RAINN Day: Rape, Abuse & Incest National Network. (n.d.). Retrieved July 20, 2016, from https://www.rainn.org/articles/rainn-day

Upcoming Changes: New Federal Regulations on Nicotine


In a new rule, the federal government announced that it’ll be regulating tobacco (or nicotine) in its many forms. Previously, products that deliver nicotine such as e-cigarettes, dissolvables, pipe tobacco, cigars, hookah, and novel and future products have not been formally regulated by the government. The Food & Drug Administration (FDA) has stepped in to regulate these products in the same way they’ve been standardizing traditional tobacco cigarettes. One feature of the new rule stipulates that nicotine products will be prohibited from being sold to minors; the e-cigarette industry was reportedly worth an estimated $3.7 billion last year.

Prior to the new rule, the FDA’s Center for Tobacco Products monitored cigarettes, roll-your-own-tobacco, and smokeless tobacco. CNN states that the new rule will not go into effect immediately because companies will need time to comply. Here’s what’s changing in the near future: By August 8th of this year, companies will have to provide a detailed listing of the ingredients in their products, as well as research findings concerning public health and the use of their products.

While the rate of teen smoking has decreased, e-cigarette use actually tripled in just one year to 13.4% in 2014, according to the Centers for Disease Control and Prevention (CDC). Even adult use of e-cigarettes has gone up about 12.6%. Some Americans are under the impression that e-cigarettes pose less of a threat than do traditional cigarettes or other forms of tobacco or nicotine, but new research is constantly surfacing to inform the general population of the abounding risks of using products like these.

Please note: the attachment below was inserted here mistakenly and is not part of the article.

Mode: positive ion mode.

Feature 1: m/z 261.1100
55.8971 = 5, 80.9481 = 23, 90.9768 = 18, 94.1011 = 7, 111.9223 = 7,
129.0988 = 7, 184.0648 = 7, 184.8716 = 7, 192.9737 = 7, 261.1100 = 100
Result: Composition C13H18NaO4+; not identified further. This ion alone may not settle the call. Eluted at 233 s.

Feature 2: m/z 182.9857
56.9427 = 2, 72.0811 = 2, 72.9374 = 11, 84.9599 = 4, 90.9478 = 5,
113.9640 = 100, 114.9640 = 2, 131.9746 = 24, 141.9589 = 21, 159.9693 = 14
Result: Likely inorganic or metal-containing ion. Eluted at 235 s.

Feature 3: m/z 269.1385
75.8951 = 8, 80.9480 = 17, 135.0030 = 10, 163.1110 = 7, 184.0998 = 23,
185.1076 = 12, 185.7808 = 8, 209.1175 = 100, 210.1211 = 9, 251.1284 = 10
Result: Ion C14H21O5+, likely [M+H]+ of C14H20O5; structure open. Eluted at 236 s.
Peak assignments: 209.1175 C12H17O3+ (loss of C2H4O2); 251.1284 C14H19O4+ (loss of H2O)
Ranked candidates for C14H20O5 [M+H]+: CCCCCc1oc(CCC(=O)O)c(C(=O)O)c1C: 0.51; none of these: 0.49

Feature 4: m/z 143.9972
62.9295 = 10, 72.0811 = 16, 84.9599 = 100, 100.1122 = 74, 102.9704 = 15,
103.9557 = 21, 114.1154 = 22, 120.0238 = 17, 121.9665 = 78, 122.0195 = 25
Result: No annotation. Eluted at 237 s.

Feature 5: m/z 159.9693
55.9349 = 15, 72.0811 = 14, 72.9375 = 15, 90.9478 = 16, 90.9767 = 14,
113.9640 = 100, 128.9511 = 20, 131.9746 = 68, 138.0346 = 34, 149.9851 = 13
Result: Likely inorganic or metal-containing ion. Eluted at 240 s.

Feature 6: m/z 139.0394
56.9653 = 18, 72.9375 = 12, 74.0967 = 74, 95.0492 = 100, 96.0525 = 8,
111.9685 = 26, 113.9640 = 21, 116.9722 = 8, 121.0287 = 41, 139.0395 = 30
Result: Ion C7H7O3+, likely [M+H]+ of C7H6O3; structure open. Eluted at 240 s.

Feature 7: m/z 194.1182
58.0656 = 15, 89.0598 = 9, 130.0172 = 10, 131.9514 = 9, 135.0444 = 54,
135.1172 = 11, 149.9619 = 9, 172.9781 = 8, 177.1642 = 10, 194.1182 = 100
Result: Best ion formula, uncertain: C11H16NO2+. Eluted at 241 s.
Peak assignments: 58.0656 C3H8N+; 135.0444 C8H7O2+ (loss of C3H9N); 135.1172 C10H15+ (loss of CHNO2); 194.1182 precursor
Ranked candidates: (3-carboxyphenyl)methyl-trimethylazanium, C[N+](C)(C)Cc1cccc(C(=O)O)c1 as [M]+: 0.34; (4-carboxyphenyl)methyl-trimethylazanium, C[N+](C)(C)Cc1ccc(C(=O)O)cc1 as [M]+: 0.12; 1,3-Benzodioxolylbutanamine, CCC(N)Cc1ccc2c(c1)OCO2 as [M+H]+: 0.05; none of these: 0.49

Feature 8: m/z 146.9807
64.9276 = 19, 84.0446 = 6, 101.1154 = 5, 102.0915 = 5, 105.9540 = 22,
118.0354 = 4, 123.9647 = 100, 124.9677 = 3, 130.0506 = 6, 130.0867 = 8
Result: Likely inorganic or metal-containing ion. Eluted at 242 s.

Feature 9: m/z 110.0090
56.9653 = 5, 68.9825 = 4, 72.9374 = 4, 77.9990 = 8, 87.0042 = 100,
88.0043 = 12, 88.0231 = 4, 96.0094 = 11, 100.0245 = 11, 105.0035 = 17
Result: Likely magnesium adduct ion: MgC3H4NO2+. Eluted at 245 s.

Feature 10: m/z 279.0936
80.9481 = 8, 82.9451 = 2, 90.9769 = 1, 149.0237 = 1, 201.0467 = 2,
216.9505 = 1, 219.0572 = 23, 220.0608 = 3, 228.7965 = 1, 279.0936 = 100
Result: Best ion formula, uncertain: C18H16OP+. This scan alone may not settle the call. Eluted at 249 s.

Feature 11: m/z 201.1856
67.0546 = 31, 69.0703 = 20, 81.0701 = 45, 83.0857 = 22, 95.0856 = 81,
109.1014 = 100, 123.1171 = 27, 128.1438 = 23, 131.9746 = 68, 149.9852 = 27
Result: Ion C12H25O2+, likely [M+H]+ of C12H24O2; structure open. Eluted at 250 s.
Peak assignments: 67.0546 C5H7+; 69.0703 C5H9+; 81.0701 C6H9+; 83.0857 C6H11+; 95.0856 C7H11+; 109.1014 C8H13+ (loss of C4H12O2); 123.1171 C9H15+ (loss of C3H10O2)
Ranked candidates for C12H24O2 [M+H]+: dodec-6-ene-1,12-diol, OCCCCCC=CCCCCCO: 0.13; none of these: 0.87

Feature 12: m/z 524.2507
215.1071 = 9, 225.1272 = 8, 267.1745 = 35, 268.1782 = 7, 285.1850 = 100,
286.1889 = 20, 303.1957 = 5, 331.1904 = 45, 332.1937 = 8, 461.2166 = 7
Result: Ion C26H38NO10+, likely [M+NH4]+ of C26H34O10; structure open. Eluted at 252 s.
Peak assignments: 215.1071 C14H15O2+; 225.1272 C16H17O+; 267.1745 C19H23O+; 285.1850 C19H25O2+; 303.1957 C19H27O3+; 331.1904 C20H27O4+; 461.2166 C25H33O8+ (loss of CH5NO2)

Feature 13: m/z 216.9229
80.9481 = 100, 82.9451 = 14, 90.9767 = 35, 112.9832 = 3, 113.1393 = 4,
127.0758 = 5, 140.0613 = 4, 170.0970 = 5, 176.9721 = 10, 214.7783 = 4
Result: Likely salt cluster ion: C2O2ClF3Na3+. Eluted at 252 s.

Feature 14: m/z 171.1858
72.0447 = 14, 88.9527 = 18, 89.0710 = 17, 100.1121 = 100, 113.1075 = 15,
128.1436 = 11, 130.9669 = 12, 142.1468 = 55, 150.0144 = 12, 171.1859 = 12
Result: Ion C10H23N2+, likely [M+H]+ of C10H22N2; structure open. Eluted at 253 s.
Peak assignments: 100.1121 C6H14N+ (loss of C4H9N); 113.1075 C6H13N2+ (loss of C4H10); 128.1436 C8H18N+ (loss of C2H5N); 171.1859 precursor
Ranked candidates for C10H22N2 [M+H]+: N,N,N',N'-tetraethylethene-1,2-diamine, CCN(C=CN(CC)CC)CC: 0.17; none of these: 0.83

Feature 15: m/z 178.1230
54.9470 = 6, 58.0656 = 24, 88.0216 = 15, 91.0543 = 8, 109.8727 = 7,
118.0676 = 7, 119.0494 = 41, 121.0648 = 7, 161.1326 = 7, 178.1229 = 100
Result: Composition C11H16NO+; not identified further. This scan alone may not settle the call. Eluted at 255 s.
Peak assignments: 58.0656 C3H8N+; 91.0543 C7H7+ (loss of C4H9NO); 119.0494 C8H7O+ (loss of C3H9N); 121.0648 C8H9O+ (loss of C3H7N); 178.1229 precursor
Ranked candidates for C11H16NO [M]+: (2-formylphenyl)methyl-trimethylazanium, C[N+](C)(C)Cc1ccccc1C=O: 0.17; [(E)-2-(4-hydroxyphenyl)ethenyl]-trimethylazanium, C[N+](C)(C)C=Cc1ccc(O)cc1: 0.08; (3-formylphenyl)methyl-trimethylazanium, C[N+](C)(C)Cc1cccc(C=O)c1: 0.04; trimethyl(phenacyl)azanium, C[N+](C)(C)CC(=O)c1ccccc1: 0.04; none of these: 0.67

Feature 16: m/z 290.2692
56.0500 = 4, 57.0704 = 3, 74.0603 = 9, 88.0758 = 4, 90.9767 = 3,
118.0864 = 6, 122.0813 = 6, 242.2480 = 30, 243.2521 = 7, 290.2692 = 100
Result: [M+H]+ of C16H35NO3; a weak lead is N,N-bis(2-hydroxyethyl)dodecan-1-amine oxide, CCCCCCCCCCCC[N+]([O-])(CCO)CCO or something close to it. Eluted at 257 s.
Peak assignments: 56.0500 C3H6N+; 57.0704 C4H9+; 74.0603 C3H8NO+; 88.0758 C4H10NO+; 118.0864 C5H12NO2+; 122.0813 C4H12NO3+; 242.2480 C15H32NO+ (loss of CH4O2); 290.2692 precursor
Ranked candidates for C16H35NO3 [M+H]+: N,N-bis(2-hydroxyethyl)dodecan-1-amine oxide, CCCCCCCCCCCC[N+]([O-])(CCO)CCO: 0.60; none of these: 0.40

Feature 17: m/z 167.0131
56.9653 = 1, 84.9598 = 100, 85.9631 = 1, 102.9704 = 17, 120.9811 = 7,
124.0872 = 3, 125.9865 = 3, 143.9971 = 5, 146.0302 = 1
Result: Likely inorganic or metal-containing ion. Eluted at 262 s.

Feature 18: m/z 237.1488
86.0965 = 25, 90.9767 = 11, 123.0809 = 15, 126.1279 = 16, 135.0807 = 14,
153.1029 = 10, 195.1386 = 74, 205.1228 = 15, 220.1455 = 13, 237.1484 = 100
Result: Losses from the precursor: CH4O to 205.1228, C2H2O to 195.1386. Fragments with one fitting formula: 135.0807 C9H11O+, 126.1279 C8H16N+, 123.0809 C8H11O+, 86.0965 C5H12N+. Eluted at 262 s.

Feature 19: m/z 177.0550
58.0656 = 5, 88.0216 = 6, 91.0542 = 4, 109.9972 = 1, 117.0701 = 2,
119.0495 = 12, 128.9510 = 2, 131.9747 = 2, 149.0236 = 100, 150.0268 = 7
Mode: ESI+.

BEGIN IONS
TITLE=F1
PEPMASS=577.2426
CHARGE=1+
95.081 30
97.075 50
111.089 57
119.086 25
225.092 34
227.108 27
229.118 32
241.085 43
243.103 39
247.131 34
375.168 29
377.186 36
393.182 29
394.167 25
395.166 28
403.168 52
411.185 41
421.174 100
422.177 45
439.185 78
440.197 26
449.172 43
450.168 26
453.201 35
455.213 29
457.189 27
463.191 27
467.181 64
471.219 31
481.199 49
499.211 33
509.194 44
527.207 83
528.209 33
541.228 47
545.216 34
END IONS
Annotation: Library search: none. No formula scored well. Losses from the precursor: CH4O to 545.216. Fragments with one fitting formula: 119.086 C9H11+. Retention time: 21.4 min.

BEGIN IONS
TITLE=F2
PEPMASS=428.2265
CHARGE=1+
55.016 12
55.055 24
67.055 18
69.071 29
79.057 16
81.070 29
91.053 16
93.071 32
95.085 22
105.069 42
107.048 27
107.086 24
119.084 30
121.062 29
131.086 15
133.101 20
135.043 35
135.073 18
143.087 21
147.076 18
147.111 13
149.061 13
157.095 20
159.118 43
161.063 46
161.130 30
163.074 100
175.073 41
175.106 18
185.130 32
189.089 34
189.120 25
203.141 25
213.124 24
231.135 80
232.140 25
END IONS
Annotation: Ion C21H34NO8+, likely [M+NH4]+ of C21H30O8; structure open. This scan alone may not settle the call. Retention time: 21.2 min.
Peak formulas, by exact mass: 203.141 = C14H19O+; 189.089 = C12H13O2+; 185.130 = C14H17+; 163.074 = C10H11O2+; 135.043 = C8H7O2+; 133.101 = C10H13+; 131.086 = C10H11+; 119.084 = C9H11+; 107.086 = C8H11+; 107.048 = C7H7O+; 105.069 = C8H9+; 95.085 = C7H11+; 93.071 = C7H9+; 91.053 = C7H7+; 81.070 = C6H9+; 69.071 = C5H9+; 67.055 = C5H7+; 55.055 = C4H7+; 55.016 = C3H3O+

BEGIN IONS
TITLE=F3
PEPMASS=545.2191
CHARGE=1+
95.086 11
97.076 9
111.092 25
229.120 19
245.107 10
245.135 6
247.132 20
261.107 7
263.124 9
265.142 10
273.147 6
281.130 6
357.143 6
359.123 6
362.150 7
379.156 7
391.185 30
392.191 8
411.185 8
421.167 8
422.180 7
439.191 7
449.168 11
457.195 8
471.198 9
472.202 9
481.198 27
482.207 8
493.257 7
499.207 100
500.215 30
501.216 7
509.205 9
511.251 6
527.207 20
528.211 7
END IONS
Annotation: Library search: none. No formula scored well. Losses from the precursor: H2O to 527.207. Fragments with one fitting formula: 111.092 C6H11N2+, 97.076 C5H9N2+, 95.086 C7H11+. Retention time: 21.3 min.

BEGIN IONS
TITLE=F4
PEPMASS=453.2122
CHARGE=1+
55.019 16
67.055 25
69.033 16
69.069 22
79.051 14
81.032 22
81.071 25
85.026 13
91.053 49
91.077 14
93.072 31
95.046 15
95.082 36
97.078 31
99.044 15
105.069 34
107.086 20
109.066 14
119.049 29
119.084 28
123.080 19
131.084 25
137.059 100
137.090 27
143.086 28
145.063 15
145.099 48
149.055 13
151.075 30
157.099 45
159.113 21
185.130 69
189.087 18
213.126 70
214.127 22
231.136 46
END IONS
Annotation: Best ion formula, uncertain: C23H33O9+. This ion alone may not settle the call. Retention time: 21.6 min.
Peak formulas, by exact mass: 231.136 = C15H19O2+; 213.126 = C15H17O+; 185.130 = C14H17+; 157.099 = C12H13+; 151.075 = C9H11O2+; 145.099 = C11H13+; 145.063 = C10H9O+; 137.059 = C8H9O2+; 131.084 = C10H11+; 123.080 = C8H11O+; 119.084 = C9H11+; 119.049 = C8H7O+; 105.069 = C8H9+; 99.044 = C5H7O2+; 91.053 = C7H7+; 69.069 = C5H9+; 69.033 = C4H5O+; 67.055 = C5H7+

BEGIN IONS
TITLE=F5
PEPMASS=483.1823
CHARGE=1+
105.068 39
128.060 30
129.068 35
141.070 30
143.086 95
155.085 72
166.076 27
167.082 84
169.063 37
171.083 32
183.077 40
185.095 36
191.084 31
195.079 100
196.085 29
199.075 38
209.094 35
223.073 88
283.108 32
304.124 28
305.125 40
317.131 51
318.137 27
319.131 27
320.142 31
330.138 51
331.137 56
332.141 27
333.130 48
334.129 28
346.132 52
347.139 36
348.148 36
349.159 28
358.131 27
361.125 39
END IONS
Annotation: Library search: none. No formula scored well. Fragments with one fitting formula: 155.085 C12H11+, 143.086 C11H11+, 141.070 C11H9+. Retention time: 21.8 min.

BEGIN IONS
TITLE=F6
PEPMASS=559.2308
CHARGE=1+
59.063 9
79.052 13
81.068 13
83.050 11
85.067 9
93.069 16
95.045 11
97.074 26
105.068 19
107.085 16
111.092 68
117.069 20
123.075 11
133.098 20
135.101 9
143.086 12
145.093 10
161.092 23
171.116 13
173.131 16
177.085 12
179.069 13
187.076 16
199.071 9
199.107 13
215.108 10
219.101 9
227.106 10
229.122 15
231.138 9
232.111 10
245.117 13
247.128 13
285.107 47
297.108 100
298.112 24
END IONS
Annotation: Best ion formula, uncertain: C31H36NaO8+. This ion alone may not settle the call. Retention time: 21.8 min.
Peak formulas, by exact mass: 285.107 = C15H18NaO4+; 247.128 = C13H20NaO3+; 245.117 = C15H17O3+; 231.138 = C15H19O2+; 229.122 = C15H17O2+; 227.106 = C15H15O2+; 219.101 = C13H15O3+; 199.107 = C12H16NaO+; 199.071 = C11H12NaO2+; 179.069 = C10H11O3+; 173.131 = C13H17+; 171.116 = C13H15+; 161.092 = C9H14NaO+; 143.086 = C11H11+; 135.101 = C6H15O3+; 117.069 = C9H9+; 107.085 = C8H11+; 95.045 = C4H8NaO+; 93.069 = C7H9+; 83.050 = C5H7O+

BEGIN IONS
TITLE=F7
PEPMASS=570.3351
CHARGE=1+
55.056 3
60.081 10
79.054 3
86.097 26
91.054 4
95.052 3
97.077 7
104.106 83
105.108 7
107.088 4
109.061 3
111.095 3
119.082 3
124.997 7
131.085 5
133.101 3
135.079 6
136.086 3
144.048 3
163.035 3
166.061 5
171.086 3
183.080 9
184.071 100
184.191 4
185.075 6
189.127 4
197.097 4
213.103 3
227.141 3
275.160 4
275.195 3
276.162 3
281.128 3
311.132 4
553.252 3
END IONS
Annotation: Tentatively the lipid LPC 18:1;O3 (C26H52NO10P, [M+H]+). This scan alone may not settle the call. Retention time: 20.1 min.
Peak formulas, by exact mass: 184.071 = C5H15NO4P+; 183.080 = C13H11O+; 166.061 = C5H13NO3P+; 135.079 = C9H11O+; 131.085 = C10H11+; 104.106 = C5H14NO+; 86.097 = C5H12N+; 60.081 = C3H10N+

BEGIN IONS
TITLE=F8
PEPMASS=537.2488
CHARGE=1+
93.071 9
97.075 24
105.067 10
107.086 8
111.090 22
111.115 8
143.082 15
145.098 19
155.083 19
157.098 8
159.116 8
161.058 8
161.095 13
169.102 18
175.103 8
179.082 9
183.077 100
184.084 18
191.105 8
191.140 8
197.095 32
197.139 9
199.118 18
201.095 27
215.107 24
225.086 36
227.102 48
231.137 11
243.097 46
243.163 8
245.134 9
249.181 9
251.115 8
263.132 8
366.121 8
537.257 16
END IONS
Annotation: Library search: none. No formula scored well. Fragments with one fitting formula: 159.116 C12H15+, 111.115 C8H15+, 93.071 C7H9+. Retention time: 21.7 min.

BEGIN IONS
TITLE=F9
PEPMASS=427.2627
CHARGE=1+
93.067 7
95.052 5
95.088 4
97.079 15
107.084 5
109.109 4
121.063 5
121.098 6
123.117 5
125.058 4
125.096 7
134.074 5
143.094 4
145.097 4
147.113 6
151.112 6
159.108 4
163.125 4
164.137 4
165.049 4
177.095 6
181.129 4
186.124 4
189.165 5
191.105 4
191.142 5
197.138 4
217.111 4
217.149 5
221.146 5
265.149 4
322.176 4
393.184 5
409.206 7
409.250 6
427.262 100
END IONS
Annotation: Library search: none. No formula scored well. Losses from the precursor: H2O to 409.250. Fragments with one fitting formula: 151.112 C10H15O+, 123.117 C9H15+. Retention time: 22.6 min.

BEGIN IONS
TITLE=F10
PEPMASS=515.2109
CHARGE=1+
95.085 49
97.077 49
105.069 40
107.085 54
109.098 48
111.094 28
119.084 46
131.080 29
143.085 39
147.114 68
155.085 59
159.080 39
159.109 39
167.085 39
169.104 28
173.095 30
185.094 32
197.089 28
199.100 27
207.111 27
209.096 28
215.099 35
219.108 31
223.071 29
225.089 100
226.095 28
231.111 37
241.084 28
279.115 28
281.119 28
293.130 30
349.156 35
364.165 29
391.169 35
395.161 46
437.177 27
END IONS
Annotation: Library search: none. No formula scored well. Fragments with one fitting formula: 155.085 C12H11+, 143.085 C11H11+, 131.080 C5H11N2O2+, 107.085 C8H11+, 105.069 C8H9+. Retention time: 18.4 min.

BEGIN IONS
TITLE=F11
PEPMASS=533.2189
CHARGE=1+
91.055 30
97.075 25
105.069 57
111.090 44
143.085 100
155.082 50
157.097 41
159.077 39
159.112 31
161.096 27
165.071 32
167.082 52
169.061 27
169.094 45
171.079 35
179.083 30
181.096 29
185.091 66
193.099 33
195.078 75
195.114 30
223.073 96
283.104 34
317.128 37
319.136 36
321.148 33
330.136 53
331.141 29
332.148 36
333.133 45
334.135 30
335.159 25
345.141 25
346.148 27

The new rule focuses on helping prevent misleading claims by tobacco product manufacturers, evaluating the ingredients of tobacco products and how they’re made, and communicating their potential risks to the public. Because of the many kid-friendly flavors of e-cigarettes – i.e. gummy bear, cookies and cream, or atomic fireball candy – the products will now have to come in child-resistant packaging. Companies will have to show what’s in their products and the government will have a say in what inevitably goes into them. Similar to currently monitored tobacco and nicotine products, companies will have to register with the FDA and feature health warnings on their packages and in their advertisements.